Will hunting pose a risk to national parks users?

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hunting will be allowed in national parks
Hunters will soon be allowed in some NSW parks

There is mounting opposition to the decision by the New South Wales Government to ‘open up’ some of the state’s national parks to hunters.
The debate has been re-ignited by a leaked government document that has identified a risk that a stray bullet or arrow could hit someone when hunting is allowed in 79 parks from March. The leaked draft risk assessment report has upset National Parks and Wildlife Service staff who will reportedly consider walking off the job in the new year in protest, or simply refuse to collect entrance fees.
Steve Turner of the Public Service Association said rangers had reached boiling point after the risk assessment listed parks’ staff, contractors and volunteers at the top of those at risk of ”projectiles”, including bullets and the arrows of bow hunters.
”They are very unhappy people and really scared about what will happen in March,” Mr Turner told the Sydney Morning Herald. ”It’s like watching a head-on crash unfold in slow motion. Rangers know the day is coming and, thanks to this risk assessment, they now know how dangerous it will be.”
The draft risk assessment, produced by the Office of Environment and Heritage, raises the need for ”exclusion areas” where shooting would not be permitted to help protect rangers. Those would include places such as picnic areas, walking trails and access roads; during fire, special events, fauna surveys, aerial culling; and around park infrastructure, offices and houses.
The report urges park staff to wear high-visibility clothing to avoid being accidentally shot by hunters. Under Game Council guidelines, hunters must wear ”blaze orange” clothing to identify themselves as armed.
While hunting is being trialled in 79 NSW parks, more than 650 will potentially be open to hunters in future. Under the overhaul of the Game and Feral Animal Control Act – which is just coming into effect – just 48 parks, mainly in the Sydney metropolitan area, have been quarantined from hunting.
The NSW State Government has promised the hunting program will be well-managed, properly resourced and carried out under strict supervision.
What do you think of the decision to allow hunting in some natioal parks? Comment below.

 

 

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10 Responses to Will hunting pose a risk to national parks users?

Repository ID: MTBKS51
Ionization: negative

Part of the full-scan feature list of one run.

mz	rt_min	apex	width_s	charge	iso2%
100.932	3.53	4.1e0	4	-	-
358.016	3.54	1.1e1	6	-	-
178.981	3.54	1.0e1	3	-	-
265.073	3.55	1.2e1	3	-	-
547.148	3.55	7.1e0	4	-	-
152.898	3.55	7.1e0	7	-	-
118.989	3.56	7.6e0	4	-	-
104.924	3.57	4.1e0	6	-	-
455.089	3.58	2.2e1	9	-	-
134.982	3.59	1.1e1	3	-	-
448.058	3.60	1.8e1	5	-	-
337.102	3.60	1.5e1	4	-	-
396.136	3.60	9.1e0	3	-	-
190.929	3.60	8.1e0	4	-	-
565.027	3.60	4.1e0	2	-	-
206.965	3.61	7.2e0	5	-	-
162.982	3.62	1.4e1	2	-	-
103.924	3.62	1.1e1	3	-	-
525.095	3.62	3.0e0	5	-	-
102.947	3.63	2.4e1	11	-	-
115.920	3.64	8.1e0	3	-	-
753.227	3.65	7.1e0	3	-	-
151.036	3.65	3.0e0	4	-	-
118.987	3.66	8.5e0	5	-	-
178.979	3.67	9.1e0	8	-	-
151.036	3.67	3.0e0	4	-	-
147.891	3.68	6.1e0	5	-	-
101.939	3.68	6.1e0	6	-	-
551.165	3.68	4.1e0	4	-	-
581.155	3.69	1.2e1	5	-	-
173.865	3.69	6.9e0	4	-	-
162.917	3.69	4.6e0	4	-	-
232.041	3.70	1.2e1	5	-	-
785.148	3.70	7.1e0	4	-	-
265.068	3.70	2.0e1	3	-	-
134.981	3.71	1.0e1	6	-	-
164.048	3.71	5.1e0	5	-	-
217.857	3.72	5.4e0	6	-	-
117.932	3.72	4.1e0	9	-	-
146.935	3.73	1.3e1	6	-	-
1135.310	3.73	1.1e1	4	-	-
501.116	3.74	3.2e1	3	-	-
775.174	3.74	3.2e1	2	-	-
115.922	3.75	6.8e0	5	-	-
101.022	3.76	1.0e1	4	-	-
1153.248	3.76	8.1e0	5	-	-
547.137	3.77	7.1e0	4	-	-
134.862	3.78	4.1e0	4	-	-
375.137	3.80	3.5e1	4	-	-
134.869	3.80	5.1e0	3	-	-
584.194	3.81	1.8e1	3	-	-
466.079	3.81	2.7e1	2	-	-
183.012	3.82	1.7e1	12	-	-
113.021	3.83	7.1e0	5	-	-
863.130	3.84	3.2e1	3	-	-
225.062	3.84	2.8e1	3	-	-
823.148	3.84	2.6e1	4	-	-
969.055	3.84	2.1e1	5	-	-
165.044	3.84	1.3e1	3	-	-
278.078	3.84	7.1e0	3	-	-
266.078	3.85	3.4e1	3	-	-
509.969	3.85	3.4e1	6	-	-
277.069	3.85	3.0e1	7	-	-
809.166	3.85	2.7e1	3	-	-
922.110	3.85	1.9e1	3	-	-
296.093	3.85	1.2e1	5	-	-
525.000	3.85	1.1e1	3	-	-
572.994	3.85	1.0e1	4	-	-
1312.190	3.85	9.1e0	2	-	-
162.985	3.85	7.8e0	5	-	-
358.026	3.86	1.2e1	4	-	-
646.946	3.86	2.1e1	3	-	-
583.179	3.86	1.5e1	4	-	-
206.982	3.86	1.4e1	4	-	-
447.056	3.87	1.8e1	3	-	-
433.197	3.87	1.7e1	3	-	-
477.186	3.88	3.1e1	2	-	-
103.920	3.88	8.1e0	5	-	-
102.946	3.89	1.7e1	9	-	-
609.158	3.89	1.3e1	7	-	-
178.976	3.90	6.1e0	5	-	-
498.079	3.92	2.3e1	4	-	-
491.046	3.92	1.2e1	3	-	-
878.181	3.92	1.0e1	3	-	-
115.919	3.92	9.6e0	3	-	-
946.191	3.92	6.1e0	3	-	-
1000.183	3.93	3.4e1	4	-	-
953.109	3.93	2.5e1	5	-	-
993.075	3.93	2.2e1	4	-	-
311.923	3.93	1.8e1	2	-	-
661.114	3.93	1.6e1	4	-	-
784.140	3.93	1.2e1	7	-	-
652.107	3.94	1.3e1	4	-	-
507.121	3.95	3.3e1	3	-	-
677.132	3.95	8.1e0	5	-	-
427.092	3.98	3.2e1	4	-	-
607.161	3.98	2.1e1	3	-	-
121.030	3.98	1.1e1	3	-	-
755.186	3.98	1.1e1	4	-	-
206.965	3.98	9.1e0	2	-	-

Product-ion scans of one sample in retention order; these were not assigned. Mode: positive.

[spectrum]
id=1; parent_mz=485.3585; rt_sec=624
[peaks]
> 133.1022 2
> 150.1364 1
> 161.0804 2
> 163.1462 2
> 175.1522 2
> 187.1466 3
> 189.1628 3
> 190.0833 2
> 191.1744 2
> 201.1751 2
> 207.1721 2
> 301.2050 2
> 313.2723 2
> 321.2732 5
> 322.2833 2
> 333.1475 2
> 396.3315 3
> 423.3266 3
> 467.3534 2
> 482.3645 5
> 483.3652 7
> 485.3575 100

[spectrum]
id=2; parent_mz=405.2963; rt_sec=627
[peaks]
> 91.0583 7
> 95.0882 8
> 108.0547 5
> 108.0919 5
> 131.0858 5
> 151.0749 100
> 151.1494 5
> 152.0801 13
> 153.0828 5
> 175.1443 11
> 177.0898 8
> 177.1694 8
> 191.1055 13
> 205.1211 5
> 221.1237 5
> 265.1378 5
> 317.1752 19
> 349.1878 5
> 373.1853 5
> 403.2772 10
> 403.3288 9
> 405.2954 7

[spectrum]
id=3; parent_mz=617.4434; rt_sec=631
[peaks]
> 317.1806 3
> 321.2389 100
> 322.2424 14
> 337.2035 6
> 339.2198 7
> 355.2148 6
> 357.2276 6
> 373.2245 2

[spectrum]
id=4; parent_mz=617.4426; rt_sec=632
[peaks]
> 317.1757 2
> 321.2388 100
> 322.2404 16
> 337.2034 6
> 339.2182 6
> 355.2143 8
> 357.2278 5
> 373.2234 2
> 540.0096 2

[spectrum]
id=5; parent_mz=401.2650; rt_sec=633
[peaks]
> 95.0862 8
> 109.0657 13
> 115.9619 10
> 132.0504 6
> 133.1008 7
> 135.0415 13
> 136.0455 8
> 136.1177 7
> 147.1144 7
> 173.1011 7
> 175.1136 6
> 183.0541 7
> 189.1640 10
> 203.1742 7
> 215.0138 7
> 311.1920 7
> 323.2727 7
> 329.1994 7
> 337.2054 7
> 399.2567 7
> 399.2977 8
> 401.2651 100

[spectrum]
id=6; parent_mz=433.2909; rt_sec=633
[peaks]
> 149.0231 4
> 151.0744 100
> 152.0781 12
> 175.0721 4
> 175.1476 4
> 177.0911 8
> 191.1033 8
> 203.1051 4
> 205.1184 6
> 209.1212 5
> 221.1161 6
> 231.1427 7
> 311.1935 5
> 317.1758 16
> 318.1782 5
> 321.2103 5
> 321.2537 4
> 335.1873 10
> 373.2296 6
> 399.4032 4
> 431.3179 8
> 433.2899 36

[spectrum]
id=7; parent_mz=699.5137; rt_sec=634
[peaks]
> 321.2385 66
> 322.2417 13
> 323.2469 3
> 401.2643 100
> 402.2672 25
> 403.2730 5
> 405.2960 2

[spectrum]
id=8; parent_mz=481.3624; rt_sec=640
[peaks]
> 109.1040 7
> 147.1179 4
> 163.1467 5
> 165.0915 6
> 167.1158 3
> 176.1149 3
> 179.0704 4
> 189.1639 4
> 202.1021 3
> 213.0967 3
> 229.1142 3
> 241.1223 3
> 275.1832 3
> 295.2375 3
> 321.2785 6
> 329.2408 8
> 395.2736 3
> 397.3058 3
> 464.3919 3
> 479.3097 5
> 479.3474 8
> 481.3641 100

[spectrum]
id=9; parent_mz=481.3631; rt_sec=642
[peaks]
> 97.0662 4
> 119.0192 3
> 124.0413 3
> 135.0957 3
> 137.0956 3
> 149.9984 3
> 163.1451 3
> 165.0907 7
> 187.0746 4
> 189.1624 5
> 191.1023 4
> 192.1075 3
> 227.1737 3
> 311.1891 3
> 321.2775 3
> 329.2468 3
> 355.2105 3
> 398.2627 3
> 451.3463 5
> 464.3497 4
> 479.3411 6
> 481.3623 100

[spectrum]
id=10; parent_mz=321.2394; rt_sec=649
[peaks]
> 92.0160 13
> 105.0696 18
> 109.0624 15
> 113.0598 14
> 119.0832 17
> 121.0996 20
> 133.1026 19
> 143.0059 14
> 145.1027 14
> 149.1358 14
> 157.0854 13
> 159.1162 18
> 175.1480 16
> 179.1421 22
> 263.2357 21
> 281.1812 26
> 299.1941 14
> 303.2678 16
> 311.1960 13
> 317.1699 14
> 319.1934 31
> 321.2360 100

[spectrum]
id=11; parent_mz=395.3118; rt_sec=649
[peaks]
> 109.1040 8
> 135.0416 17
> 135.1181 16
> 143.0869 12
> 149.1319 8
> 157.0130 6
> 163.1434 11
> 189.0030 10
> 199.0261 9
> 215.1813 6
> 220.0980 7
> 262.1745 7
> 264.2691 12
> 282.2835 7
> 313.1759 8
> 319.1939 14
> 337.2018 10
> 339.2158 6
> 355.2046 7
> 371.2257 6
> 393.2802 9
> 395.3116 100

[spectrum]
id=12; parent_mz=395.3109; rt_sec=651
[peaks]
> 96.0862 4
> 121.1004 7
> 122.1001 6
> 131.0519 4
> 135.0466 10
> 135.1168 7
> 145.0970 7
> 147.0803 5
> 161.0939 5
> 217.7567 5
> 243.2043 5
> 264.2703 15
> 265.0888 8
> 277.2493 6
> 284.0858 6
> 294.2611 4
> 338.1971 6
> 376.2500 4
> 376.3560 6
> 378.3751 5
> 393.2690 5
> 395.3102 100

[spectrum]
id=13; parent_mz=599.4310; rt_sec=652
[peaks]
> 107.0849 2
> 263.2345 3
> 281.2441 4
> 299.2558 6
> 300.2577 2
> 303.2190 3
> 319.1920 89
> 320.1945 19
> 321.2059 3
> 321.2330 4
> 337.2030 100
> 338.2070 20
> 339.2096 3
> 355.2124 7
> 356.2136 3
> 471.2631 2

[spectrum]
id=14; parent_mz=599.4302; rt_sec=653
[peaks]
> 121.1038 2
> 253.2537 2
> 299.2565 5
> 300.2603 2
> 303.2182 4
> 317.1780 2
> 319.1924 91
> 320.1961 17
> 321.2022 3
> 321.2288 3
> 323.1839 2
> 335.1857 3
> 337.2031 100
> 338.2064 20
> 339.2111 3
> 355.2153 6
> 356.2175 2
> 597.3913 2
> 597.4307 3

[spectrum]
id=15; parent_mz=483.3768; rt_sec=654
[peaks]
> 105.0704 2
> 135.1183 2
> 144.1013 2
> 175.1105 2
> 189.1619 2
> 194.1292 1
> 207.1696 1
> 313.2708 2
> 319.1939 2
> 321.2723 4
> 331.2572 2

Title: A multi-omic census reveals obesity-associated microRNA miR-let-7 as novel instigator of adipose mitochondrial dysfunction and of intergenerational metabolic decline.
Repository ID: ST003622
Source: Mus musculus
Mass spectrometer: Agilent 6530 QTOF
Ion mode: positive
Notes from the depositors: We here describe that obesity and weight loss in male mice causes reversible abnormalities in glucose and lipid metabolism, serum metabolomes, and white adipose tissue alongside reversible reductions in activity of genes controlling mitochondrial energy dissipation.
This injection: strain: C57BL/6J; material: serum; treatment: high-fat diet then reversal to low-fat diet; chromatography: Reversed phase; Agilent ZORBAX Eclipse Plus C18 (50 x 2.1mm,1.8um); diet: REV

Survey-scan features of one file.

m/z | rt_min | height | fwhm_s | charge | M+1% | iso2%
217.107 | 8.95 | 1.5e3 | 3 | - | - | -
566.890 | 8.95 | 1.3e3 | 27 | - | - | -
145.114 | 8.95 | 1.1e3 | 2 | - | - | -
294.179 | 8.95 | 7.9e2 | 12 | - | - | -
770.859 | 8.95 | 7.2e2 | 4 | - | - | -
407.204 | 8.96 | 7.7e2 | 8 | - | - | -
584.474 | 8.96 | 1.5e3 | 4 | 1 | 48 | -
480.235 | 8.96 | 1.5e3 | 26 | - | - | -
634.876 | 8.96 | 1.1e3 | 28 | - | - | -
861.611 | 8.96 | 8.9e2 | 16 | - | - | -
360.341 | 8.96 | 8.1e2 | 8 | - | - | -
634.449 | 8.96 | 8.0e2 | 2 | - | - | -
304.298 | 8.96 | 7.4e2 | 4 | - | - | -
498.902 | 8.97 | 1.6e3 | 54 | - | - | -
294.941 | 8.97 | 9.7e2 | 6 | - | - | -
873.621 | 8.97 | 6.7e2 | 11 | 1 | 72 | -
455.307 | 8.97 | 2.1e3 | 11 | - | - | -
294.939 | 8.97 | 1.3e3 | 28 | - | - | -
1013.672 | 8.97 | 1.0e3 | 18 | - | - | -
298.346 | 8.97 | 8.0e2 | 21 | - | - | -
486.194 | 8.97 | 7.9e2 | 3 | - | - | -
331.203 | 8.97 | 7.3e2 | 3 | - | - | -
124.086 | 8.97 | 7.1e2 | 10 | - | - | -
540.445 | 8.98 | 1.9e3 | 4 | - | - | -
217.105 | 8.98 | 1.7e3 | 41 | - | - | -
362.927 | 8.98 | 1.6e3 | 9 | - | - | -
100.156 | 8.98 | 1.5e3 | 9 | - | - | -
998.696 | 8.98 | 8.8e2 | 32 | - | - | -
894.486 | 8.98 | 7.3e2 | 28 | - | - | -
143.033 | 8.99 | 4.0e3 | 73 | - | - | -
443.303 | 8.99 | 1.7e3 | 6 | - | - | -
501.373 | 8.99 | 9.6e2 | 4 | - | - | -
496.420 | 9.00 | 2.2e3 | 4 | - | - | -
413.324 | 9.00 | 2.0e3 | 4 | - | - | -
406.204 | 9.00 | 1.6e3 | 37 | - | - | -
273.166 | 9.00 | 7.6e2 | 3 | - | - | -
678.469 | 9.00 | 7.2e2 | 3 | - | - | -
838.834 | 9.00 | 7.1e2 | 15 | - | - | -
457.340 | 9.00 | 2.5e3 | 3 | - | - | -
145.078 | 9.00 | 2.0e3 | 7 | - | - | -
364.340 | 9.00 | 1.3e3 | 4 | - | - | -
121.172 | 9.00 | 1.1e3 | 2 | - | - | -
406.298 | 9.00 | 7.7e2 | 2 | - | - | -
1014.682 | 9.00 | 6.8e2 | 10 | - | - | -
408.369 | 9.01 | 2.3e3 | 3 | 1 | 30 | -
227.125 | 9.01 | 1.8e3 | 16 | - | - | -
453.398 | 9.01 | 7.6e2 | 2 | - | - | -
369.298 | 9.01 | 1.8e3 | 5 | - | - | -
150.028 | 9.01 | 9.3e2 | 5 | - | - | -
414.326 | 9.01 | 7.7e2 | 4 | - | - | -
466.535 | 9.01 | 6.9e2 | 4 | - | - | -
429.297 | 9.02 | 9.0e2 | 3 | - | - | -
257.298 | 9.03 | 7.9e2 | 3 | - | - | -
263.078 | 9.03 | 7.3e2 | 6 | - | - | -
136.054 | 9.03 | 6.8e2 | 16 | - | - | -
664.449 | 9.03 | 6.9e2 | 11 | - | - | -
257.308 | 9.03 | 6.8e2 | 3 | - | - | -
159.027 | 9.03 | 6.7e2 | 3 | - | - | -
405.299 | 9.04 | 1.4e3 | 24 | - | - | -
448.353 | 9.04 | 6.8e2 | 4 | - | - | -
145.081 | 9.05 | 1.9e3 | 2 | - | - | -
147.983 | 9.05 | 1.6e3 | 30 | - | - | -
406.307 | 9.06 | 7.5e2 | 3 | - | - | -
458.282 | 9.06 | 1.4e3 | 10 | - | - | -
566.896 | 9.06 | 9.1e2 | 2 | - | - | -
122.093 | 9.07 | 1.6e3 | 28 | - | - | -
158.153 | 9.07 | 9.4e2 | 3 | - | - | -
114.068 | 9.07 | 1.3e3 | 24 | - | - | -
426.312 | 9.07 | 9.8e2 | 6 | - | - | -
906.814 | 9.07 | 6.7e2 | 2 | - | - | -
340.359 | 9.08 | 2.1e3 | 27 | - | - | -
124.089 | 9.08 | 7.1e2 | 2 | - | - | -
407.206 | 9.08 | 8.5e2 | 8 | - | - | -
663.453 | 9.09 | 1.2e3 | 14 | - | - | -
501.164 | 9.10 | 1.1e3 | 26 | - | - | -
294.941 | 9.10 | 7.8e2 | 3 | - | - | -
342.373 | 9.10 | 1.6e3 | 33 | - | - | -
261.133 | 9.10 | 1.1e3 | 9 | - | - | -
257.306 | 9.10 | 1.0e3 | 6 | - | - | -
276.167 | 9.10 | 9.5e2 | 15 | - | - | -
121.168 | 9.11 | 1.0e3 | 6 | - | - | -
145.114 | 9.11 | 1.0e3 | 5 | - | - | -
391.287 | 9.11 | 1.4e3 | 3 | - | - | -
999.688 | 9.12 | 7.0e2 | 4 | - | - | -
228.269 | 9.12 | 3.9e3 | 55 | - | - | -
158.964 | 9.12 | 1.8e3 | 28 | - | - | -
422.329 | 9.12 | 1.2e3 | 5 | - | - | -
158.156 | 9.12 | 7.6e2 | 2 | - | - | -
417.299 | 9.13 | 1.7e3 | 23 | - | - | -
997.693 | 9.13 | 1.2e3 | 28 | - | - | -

1. The government uses commercial cullers with firearms in national parks and has done so for years. Government also uses commercial operators to drop poison 1080 baits. National parks are infested with feral animals and exotic weeds. So much for the policy of restricting entry and management to rangers. Restricted “R” licence hunting in remote parks is already known to be successful and cost-effective, and the NSW Games Council reports to parliament. It is regulated and monitored. A risk analysis of table salt would show it is a poisoning risk to humans. A fellow just died from eating 28 raw eggs. Conduct a risk analysis and put a warning on eggs?

  2. NSW parks will suffer because people will stop going and why have the Sydney Met ones been left off the list .
    Once again country folk have been missled

  3. What are they hunting? I do remember sometime (many years ago) a man being killed at the Cotter Reserve, Canberra, from a stray bullet from a shooter unaware that he was shooting into the reserve.

  4. Apalling! Such lobbying by the shooters reeks of the US situation, where gun enthusiasts hold the country to ransom and everyone goes armed, afraid of his neighbour. We will certainly not be going to any park where this lunacy has been approved. Surely we don’t want or need to go down this road?

  5. A comment of the risk assessment may be made after the RA is made public (a leaked draft was commented on in the press) – a good RA will be all encompassing in identifying hazards not matter how remote, the controls required and subsequent risk ranking or likelihood of the hazard leading to harm depends on the cost and practicality of implementing the controls. As I said a good RA will id all hazards – a bad RA will not. Another good measure as to the quality of the RA is the team members – you need participants for all the activities in the RA not just office jockeys in the case of hunting in National Parks and should include hunters.